At this point, we don’t yet know when the X-Men and/or Fantastic Four will be integrated into the MCU. But in the lead-up to those big moments, it’s rumored fans will see movies revolving around Black Widow (already filming for 2020 release) and the Guardians of the Galaxy (a third film in that series), along with sequels for Doctor Strange, Captain Marvel and Black Panther. The even more obscure Eternals are getting a movie as well, as will Shang-Chi, the MCU’s first Asian lead character. At some point in this run, you’ll also assume a third Spider-Man, and a team-up film under the Avengers banner. Other comic book characters like Namor the Submariner, Nova, Black Knight, Captain Britain have appeared in the rumor mill, but who knows how many of those (if any) would skip ahead of the aforementioned X-Men and Fantastic Four.

Marvel is uniquely positioned right now to both combat and cause superhero fatigue all at once. Though other hero films have continued to be released from other sources (rival DC Entertainment chief among them), Marvel has set a standard that has relied on quality actors and smart storytelling, regardless of how known or unknown the characters are to a larger audience at the onset. Finding the proper release schedule, interconnectivity, character mix and actors were all strokes of both genius and luck through the MCU’s first 11 years. Now as it looks ahead toward the rest of its second decade, they’ll be even more critical.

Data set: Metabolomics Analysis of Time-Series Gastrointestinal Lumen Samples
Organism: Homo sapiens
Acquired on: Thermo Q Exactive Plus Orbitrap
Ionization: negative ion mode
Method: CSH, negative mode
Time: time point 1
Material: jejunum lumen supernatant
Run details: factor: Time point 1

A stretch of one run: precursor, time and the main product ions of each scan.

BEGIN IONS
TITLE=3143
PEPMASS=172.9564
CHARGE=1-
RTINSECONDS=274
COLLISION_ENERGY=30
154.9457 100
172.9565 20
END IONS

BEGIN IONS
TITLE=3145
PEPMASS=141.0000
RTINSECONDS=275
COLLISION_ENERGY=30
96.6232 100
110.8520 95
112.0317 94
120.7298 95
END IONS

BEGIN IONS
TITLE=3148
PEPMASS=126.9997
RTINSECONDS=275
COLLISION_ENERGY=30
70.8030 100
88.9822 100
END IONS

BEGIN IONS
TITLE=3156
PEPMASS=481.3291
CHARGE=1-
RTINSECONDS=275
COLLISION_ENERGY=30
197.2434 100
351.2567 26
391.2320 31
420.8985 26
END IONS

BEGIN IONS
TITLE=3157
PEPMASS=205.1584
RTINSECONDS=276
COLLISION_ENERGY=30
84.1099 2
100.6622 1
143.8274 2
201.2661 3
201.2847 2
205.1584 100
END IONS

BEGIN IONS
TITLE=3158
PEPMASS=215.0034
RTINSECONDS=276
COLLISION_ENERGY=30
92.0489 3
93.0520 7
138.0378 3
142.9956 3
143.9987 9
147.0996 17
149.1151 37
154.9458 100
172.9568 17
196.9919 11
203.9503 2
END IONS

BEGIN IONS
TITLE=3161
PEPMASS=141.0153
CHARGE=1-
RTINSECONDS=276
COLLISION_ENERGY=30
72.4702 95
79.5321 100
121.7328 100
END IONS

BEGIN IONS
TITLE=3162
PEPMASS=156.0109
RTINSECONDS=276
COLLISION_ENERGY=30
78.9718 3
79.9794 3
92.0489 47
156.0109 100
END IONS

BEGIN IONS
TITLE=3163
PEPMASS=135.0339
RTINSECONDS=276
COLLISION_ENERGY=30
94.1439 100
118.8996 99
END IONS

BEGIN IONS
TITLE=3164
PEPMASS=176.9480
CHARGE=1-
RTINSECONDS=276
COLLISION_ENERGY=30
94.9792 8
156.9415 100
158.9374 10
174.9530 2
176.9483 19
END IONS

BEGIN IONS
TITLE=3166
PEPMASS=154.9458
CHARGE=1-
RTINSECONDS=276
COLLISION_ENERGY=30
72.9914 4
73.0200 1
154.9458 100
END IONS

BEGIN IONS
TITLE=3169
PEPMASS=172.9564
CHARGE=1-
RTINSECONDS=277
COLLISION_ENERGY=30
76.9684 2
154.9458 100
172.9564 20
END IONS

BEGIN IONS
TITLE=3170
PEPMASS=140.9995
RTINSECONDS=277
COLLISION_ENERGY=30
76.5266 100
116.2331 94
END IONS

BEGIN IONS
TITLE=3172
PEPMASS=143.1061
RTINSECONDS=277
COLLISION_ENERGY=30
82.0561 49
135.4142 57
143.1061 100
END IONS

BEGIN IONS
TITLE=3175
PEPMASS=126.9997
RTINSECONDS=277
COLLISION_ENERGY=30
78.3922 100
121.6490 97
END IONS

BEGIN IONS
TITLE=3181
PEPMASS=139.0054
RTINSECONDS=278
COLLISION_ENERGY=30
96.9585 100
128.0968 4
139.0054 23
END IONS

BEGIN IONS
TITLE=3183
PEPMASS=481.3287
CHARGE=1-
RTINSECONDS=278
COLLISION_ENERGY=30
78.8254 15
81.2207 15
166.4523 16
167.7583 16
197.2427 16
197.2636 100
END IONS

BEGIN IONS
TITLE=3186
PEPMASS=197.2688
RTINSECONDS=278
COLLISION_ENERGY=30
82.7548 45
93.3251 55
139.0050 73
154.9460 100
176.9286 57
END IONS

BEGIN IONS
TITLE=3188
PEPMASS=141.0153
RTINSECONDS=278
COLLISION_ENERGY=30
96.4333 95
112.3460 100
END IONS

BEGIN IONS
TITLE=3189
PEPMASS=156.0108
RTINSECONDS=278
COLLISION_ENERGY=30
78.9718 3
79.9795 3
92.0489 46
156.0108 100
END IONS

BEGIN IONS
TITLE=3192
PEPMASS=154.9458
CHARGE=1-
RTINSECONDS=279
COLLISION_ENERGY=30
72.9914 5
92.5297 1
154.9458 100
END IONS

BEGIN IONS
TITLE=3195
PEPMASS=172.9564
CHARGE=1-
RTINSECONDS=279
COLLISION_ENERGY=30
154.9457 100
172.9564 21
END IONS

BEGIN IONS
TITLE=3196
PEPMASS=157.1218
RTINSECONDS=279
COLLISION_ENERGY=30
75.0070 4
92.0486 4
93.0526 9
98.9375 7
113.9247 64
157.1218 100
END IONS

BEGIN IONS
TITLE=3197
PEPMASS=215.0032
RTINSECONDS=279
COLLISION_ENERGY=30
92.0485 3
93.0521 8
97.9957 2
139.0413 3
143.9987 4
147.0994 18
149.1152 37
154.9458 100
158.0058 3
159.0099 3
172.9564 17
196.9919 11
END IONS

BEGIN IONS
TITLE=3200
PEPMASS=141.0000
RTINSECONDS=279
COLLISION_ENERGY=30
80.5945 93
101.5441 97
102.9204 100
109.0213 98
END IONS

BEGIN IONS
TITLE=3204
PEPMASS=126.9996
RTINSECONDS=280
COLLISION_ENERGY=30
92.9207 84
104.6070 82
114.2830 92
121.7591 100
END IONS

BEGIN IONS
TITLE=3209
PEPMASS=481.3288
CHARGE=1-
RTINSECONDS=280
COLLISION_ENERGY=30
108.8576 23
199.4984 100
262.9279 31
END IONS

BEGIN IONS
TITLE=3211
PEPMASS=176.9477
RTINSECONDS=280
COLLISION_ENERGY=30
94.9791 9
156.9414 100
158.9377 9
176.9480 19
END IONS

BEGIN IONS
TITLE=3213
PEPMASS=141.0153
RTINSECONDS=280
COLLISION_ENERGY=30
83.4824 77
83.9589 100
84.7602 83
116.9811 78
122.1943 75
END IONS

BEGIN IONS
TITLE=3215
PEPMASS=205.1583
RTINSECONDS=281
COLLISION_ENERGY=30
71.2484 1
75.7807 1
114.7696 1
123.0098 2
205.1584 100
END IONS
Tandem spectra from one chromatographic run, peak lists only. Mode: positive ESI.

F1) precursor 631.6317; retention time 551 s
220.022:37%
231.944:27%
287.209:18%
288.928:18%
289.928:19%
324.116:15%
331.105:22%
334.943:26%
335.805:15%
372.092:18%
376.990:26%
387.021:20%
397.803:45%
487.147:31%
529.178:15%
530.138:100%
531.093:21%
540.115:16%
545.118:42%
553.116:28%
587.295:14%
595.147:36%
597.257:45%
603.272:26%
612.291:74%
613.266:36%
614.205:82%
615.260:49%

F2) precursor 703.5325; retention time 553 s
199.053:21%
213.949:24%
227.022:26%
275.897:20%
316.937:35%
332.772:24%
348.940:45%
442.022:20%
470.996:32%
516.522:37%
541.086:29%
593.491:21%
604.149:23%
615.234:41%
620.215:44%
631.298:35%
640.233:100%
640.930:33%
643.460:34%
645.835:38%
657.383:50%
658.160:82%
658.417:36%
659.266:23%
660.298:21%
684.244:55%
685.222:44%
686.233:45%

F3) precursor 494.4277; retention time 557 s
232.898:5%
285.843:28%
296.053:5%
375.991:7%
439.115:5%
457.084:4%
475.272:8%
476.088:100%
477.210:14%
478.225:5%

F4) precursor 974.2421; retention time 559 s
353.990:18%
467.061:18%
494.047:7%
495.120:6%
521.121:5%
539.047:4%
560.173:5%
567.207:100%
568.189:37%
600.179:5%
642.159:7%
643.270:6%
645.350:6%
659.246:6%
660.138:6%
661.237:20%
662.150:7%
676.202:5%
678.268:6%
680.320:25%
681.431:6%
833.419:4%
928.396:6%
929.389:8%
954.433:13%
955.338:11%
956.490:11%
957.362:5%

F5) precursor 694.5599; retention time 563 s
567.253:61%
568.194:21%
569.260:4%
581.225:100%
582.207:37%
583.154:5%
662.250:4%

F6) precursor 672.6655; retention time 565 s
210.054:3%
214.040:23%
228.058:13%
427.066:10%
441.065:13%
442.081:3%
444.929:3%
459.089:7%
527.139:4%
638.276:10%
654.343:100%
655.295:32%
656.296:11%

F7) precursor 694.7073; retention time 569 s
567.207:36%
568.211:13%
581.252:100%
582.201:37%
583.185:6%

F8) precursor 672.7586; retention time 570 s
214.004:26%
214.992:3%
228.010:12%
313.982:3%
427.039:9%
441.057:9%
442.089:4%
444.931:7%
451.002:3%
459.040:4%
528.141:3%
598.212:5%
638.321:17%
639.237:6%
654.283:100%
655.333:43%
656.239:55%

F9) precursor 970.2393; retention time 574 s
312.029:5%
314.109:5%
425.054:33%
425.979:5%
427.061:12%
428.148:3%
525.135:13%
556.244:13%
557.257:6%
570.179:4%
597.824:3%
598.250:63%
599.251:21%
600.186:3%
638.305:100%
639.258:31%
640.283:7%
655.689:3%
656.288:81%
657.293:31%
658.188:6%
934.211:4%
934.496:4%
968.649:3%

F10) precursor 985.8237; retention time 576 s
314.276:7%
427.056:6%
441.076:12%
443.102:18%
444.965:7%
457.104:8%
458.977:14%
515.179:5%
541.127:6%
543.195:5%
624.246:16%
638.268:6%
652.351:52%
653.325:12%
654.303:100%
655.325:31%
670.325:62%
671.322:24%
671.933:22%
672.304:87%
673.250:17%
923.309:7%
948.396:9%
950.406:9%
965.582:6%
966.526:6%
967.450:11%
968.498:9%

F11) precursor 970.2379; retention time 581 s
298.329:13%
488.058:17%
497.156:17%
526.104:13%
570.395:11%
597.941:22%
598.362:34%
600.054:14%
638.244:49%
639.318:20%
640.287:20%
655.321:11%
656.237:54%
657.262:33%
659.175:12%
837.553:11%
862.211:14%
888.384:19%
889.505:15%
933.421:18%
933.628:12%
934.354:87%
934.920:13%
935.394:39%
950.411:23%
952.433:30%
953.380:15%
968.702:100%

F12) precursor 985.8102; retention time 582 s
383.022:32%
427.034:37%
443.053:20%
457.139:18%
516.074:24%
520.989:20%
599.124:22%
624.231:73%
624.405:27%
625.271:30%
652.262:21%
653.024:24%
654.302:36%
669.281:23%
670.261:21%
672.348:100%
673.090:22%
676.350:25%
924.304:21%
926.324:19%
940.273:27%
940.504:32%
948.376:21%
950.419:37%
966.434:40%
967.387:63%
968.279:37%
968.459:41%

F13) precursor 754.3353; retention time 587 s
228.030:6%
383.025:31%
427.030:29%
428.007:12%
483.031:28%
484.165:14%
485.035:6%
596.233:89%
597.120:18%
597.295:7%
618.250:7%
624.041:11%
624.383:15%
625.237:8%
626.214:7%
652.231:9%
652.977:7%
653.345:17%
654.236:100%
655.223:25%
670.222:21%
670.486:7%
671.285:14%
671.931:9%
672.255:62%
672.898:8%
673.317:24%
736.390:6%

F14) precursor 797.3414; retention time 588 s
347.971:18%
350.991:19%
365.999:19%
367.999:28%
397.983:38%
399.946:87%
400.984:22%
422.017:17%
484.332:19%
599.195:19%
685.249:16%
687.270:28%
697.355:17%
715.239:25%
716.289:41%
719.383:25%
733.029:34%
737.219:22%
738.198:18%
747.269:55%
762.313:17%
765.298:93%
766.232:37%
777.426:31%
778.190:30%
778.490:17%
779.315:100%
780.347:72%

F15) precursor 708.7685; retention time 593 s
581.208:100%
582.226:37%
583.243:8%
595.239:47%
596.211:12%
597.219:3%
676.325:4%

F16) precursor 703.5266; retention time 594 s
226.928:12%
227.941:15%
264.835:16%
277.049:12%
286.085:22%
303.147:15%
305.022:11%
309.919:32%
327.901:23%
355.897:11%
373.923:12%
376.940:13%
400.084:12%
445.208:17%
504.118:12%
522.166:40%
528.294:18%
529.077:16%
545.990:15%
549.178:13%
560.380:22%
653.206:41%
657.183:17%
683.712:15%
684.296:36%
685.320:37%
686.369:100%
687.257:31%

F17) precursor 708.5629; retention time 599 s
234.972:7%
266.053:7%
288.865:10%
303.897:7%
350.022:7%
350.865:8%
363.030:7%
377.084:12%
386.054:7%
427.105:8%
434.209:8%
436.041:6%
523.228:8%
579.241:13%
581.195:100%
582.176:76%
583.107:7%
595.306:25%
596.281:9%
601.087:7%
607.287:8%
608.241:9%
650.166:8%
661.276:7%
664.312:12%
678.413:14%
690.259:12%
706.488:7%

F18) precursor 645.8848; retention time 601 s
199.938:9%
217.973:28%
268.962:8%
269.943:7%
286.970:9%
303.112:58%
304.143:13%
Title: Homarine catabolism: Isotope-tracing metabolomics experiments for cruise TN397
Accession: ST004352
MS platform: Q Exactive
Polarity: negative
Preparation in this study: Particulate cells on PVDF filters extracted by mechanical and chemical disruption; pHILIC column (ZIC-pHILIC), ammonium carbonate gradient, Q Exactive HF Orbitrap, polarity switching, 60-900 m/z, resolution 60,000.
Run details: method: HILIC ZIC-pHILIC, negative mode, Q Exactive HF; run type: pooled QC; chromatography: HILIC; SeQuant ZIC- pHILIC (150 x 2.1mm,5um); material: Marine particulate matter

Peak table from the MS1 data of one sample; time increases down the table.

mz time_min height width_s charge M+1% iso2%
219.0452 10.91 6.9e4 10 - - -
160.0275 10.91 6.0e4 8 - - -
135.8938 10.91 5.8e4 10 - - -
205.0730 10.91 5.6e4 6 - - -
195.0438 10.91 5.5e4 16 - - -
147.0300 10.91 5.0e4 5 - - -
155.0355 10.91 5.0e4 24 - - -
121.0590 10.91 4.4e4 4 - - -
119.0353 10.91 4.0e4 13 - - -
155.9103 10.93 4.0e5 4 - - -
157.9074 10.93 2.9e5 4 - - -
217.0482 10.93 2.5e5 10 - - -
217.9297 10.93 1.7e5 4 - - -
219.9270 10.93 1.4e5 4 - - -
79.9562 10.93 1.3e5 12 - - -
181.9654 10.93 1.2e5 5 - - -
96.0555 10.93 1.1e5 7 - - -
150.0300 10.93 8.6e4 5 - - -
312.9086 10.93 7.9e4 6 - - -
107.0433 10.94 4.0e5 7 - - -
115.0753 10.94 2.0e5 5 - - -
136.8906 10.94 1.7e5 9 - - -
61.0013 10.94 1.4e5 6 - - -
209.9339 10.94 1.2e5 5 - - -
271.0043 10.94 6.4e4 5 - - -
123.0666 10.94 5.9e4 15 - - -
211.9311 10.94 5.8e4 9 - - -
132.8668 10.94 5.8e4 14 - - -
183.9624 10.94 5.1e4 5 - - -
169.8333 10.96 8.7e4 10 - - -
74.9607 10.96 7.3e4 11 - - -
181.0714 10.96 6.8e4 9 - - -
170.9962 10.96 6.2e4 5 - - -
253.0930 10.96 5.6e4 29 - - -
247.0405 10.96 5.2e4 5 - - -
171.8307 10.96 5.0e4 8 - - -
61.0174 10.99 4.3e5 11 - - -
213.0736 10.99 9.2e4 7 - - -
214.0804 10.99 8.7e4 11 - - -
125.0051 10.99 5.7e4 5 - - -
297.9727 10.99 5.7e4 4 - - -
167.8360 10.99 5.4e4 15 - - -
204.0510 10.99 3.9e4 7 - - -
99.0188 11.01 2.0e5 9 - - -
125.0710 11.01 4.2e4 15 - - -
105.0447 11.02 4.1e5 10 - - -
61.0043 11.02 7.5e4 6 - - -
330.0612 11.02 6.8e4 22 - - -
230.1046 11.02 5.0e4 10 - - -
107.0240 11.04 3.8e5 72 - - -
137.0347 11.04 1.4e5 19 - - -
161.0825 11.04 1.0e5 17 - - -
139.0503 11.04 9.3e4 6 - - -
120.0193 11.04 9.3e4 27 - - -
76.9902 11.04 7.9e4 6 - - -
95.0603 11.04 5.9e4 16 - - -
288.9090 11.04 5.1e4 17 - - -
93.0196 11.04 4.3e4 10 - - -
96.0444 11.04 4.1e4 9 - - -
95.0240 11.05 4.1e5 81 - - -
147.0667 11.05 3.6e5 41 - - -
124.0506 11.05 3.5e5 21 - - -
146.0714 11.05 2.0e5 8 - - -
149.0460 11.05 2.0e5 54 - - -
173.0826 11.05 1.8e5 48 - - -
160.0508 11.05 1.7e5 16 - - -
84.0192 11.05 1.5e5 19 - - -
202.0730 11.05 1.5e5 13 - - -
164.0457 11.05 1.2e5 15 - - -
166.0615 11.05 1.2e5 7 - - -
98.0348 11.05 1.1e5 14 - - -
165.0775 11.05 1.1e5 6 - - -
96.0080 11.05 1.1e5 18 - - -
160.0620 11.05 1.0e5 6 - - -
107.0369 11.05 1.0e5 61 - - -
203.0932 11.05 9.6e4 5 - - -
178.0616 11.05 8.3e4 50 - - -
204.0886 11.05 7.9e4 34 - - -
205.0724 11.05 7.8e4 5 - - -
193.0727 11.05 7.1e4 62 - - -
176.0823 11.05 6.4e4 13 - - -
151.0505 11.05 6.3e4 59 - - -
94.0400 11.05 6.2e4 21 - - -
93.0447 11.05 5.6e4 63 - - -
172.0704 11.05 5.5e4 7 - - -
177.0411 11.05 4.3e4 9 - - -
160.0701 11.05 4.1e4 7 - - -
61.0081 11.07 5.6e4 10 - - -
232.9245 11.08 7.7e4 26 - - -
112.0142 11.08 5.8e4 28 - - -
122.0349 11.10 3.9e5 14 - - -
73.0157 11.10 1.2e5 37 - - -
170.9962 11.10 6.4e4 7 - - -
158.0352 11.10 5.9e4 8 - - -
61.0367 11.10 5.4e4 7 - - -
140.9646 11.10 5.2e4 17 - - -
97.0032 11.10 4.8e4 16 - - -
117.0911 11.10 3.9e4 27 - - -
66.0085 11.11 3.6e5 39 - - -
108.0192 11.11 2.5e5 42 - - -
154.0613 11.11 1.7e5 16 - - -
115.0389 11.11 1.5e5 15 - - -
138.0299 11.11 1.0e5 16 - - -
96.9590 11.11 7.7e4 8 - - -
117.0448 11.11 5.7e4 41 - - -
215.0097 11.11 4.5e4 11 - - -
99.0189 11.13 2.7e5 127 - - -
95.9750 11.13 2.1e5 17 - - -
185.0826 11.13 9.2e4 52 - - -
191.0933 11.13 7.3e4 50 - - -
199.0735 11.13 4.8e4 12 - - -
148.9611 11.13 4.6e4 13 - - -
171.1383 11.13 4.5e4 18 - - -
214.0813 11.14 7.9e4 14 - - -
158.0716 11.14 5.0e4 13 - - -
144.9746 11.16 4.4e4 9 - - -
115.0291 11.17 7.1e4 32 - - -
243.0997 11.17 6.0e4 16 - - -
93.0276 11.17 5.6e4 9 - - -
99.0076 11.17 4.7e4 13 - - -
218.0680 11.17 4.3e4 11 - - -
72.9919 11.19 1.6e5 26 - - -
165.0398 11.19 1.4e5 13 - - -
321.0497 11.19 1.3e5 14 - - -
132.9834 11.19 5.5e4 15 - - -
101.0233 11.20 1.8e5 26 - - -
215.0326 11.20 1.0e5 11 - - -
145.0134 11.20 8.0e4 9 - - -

Without giving anything away with regard to Far From Home‘s plot, that film was equal parts forward facing and introspective. You didn’t necessarily have to see ALL of the previous 22 MCU films to get it, but there’s been an increasing number of instances in recent films from the franchise where that is indeed the case. Endgame was the apex of this, with an entire film of callbacks and fan service, and Far From Home was a spiritual successor in that regard. Especially with regard to the fabled post-credit scenes (they’re back for this one, by the way), you’re completely lost on one in particular here without seeing other films.

Is that a viable strategy going forward? It’s tough to say, as someone that has seen all the films myself and gets the references in real-time. But if the franchise wants to keep expanding its audience and make new films with new characters less serialized with regard to previous movies, limiting the interconnectivity would help avoid that dreaded fatigue. The early MCU films were loosely tied, and you didn’t see them bonded until the first Avengers film (2012); and even then, not every film was just the next “episode” of the perpetual superhero TV show. It helped keep the movies fun, rather than work, and was as inclusive as possible.

Though there are no signs of Marvel’s popularity really waning, there are still lessons the studio can learn before committing many/any of the sins that could cause such a decline. Given their success to-date, it’s likely Marvel’s already out ahead of these factors. With some time to breathe between now and 2020 (which should lead off with Black Widow in the spring), we’ll know soon enough if the next chapter looks like the previous ones, or it plots a new course entirely to its benefit.